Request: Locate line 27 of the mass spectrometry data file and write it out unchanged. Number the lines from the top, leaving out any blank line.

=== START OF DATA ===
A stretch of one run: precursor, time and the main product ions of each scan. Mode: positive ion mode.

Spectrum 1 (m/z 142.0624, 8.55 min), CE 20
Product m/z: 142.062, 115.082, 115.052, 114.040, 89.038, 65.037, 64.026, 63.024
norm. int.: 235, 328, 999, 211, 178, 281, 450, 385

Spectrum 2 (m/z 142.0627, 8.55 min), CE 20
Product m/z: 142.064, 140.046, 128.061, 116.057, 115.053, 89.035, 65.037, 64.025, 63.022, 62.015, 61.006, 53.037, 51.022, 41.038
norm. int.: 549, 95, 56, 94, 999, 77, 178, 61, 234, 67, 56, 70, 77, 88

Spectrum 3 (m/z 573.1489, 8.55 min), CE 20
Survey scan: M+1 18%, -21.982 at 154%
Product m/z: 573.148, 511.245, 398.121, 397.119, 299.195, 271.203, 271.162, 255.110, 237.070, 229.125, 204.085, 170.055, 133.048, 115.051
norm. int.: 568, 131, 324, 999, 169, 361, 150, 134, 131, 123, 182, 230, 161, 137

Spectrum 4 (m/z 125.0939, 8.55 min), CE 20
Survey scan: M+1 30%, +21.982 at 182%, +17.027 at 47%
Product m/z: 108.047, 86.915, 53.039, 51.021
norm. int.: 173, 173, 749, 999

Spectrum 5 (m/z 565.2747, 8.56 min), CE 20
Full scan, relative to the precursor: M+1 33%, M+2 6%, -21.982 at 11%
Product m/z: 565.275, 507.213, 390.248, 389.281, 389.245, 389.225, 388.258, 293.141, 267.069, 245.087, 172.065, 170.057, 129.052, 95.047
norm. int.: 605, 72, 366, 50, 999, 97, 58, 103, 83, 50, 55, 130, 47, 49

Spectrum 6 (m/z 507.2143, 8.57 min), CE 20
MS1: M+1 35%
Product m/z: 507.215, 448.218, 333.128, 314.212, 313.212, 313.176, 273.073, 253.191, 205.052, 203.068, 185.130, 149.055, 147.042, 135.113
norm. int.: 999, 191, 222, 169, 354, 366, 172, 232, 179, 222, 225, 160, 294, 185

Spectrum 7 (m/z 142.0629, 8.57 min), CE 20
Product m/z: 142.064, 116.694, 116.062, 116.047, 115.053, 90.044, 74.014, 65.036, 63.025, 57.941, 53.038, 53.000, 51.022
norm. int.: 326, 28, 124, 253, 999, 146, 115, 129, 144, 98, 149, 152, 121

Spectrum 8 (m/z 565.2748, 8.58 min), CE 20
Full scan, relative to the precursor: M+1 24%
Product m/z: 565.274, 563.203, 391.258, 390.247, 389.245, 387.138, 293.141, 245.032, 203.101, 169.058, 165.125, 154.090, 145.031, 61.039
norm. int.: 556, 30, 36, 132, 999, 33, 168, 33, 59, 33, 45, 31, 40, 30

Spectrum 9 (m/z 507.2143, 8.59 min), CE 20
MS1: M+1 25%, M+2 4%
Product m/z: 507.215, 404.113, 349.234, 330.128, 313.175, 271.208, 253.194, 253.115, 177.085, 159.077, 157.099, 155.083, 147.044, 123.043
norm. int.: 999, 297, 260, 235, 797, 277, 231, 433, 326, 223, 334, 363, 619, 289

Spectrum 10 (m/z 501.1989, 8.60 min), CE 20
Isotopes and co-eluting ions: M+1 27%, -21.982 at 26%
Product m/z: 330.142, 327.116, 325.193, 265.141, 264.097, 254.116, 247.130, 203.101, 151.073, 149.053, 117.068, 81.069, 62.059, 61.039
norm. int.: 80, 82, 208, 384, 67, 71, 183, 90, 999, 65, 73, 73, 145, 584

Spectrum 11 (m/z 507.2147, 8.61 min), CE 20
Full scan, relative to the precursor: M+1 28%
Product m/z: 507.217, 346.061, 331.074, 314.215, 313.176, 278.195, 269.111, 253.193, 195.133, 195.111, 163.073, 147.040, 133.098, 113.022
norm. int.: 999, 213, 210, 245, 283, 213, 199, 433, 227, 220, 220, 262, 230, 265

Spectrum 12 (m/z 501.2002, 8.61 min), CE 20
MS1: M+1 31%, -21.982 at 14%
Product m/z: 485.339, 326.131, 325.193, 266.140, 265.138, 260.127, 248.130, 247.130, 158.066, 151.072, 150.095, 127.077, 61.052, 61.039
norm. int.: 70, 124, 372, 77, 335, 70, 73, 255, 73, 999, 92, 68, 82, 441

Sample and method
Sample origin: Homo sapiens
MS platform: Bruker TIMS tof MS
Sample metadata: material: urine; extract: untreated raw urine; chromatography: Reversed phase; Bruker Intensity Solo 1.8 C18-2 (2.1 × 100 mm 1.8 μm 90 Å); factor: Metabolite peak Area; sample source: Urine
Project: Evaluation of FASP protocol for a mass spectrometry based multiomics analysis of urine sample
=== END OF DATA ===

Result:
Spectrum 8 (m/z 565.2748, 8.58 min), CE 20